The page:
As much as the city has seen some great times in China’s history, it has also seen some of the worse. Nanjing was at the heart of all those changes. The most important masterpiece of the Chinese Kunqu opera Blossom Fan was created and performed in Nanjing. It is the birthplace of the Yongle Encyclopaedia, the largest paper-based encyclopaedia in the world. “Our Nanjing often appears at the turning point of the history. It’s a glittering city. The relationship between Nanjing and literature is natural. Many great writers such as Wang Xizhi, Li Bai and Cao Xueqin all have a complex connection with our city and left their tails of literature.” Says Bi Feiyu

If you have already reworded yourself with a unique experience, elevated to the 89 stories high, the Zifeng Tower viewing all of the city from high up above,

Took a leisurely stroll around Xuanwu Lake, an adventurous hike at Purple Mountain,

Entered the Míng Xiàolíng Tomb, experiencing a large copse of plum trees bursts into floral fragrance

Swam in Xuanwu Lake, lived a peaceful world-away, feel and a delightful array of statues dotted around its leafy hills,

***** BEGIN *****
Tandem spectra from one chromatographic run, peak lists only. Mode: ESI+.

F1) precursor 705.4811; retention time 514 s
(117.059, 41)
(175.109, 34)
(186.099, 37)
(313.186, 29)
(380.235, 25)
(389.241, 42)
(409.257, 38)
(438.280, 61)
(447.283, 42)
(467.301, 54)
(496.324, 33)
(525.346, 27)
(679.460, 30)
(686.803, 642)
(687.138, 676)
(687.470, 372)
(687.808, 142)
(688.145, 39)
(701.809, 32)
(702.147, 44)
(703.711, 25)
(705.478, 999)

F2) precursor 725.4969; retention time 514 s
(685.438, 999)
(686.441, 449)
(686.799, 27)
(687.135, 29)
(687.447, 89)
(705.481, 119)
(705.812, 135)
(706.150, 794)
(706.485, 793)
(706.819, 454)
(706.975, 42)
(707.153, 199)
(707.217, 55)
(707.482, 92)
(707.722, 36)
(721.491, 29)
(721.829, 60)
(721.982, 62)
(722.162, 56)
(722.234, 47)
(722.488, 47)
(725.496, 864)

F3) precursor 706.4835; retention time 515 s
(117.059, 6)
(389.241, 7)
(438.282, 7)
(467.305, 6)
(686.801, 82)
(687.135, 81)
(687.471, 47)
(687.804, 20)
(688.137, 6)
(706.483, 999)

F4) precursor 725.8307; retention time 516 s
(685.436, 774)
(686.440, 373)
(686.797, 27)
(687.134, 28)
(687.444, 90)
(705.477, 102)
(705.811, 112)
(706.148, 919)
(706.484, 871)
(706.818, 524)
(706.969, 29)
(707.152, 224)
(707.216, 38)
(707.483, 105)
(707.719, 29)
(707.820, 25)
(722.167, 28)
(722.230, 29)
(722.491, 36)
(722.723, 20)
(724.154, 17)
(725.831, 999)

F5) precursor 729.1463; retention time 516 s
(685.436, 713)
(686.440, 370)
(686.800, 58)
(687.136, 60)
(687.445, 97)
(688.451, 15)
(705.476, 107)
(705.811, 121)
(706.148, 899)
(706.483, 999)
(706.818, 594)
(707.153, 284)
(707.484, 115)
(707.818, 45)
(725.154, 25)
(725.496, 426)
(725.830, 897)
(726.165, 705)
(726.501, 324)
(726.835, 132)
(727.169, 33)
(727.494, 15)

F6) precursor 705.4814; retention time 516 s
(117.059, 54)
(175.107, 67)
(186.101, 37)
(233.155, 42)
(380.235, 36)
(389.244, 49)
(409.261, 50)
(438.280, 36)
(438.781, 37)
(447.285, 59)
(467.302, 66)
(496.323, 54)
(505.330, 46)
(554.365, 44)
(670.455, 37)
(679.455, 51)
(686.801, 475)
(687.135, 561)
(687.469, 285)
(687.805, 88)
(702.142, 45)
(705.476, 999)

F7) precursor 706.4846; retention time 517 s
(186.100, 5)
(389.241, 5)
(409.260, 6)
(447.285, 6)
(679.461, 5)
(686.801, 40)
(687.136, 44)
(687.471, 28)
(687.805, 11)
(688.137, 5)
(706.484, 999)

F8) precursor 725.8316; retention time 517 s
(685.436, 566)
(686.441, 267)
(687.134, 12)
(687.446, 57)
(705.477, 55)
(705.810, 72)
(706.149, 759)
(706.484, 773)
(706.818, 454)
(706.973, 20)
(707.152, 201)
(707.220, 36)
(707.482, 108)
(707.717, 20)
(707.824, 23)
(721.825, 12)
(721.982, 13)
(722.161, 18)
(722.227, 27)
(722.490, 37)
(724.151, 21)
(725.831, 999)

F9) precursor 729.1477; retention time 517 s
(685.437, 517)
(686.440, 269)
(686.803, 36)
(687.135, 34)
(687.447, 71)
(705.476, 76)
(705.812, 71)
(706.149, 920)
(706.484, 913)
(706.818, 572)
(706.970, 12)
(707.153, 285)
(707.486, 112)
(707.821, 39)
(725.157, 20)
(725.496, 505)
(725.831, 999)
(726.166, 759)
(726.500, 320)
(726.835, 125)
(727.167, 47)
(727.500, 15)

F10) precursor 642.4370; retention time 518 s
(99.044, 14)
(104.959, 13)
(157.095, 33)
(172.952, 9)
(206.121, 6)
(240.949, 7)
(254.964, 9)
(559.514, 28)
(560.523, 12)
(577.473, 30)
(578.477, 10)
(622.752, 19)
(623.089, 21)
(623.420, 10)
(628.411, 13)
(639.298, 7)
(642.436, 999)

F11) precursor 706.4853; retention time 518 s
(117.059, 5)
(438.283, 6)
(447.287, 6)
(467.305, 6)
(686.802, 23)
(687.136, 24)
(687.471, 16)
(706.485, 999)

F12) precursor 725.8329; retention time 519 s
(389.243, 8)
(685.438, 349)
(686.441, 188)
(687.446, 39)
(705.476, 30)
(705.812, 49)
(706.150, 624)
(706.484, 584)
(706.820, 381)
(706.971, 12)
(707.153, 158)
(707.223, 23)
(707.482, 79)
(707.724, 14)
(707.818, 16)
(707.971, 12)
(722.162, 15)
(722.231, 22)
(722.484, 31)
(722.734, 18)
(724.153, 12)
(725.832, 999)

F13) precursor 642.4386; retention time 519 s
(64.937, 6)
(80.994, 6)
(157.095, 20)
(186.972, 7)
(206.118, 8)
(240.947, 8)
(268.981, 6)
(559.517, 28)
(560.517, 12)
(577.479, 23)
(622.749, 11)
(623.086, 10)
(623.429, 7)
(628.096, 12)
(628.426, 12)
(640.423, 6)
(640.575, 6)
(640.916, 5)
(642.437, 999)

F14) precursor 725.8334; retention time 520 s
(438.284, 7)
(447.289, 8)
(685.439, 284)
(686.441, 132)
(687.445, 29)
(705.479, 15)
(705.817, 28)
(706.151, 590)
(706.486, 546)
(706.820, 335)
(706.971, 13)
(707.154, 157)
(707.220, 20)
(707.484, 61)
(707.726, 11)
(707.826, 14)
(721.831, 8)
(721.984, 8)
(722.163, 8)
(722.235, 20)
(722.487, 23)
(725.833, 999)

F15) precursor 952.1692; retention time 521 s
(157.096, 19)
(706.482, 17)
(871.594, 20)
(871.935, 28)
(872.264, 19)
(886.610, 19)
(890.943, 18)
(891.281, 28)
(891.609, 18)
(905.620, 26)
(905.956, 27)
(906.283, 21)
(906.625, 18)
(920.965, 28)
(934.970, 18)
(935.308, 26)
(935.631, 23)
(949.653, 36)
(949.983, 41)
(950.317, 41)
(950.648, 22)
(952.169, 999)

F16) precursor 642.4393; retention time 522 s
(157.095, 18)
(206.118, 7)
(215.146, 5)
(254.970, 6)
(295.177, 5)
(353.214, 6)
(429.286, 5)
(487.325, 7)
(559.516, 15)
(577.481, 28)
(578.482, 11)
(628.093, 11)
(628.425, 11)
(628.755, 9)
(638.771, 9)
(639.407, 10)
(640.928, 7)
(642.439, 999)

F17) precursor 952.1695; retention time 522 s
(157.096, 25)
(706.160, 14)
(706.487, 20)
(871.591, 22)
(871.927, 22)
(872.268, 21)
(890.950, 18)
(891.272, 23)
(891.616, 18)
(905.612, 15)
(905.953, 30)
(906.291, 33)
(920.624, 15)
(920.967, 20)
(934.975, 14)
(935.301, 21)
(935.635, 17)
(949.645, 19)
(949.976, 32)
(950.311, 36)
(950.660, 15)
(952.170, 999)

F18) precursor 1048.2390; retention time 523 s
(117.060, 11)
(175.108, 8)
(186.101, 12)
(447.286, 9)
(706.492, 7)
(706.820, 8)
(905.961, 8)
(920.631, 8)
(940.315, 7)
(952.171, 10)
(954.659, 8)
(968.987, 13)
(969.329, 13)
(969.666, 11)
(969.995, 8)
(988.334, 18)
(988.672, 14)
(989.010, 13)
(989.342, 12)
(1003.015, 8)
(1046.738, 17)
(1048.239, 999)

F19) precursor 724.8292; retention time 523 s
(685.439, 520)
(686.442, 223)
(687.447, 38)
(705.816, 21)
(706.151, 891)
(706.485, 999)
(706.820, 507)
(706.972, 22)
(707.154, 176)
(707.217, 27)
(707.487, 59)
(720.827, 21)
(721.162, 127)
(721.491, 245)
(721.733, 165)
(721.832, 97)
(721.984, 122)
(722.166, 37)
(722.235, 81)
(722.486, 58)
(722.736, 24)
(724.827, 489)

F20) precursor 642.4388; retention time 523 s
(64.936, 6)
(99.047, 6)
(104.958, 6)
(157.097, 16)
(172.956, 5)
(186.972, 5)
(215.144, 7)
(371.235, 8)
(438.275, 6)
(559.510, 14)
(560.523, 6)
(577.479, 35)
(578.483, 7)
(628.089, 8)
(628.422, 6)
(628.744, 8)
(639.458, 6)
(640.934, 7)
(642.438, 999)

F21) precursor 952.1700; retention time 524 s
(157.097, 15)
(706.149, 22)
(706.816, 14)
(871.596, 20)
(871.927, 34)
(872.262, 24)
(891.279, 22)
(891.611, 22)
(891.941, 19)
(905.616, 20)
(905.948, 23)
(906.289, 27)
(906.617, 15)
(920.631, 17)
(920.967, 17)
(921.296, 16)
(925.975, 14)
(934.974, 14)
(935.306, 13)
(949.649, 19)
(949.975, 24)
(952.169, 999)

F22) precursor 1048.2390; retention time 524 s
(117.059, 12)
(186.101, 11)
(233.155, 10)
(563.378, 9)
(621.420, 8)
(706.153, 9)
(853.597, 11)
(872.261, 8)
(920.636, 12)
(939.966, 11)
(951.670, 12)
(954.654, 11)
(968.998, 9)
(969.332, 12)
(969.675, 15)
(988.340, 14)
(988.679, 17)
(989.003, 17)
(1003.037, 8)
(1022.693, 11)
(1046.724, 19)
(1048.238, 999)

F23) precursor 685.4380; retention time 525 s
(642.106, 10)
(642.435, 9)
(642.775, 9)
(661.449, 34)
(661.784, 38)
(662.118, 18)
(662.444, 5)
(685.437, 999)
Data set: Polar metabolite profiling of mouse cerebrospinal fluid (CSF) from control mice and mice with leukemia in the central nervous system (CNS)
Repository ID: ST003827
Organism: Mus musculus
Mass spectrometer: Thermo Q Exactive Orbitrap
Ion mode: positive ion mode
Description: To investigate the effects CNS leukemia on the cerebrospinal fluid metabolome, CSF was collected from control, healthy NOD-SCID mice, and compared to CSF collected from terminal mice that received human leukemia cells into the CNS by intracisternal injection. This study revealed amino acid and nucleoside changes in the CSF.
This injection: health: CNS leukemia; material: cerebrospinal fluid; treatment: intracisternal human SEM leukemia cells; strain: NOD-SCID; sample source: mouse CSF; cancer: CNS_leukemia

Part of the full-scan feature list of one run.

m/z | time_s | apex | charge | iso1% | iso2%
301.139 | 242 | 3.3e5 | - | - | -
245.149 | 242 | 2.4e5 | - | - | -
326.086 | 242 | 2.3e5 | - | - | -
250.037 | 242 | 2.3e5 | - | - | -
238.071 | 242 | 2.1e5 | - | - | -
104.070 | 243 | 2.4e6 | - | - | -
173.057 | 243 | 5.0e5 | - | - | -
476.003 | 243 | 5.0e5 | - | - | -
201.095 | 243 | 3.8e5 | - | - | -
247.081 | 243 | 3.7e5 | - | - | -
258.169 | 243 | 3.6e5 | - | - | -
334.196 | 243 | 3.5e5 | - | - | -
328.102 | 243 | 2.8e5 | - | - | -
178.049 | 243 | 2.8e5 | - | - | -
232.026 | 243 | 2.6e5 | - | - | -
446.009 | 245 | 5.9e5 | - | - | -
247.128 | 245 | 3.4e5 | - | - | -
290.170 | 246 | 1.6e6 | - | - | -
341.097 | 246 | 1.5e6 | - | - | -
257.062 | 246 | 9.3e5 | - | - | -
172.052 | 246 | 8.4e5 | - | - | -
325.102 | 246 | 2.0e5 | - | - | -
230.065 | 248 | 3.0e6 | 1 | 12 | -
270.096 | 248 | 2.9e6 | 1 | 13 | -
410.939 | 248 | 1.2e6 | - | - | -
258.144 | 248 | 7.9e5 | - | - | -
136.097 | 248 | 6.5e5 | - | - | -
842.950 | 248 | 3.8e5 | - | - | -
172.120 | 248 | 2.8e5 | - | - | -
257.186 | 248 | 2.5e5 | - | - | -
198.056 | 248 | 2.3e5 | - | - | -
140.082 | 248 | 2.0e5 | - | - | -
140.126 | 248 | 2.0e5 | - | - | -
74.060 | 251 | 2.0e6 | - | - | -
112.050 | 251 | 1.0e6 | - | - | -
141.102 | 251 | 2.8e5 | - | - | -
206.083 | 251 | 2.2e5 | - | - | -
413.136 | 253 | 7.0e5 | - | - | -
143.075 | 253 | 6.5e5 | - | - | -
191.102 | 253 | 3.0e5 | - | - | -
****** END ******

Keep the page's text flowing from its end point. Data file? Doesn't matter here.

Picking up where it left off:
And you are still eager to discover more hidden gems and authentic experiences in Nanjing? Travelling with a local expert opens up so many more possibilities than trying to figure it out for yourself

– What else did I miss?

It is not about the past nor the future, neither the old stories nor future visions that coexist in a global city

It is Nanjing, the city that has inherited relationship with literature, the literary blood over 1800 years flowing in her body. She was, now she is, and she will be in the future

– Why do I write what I wrote?

I envy people who have never visited Nanjing; they can still discover, taste, and experience all those things that I had the great pleasure to explore!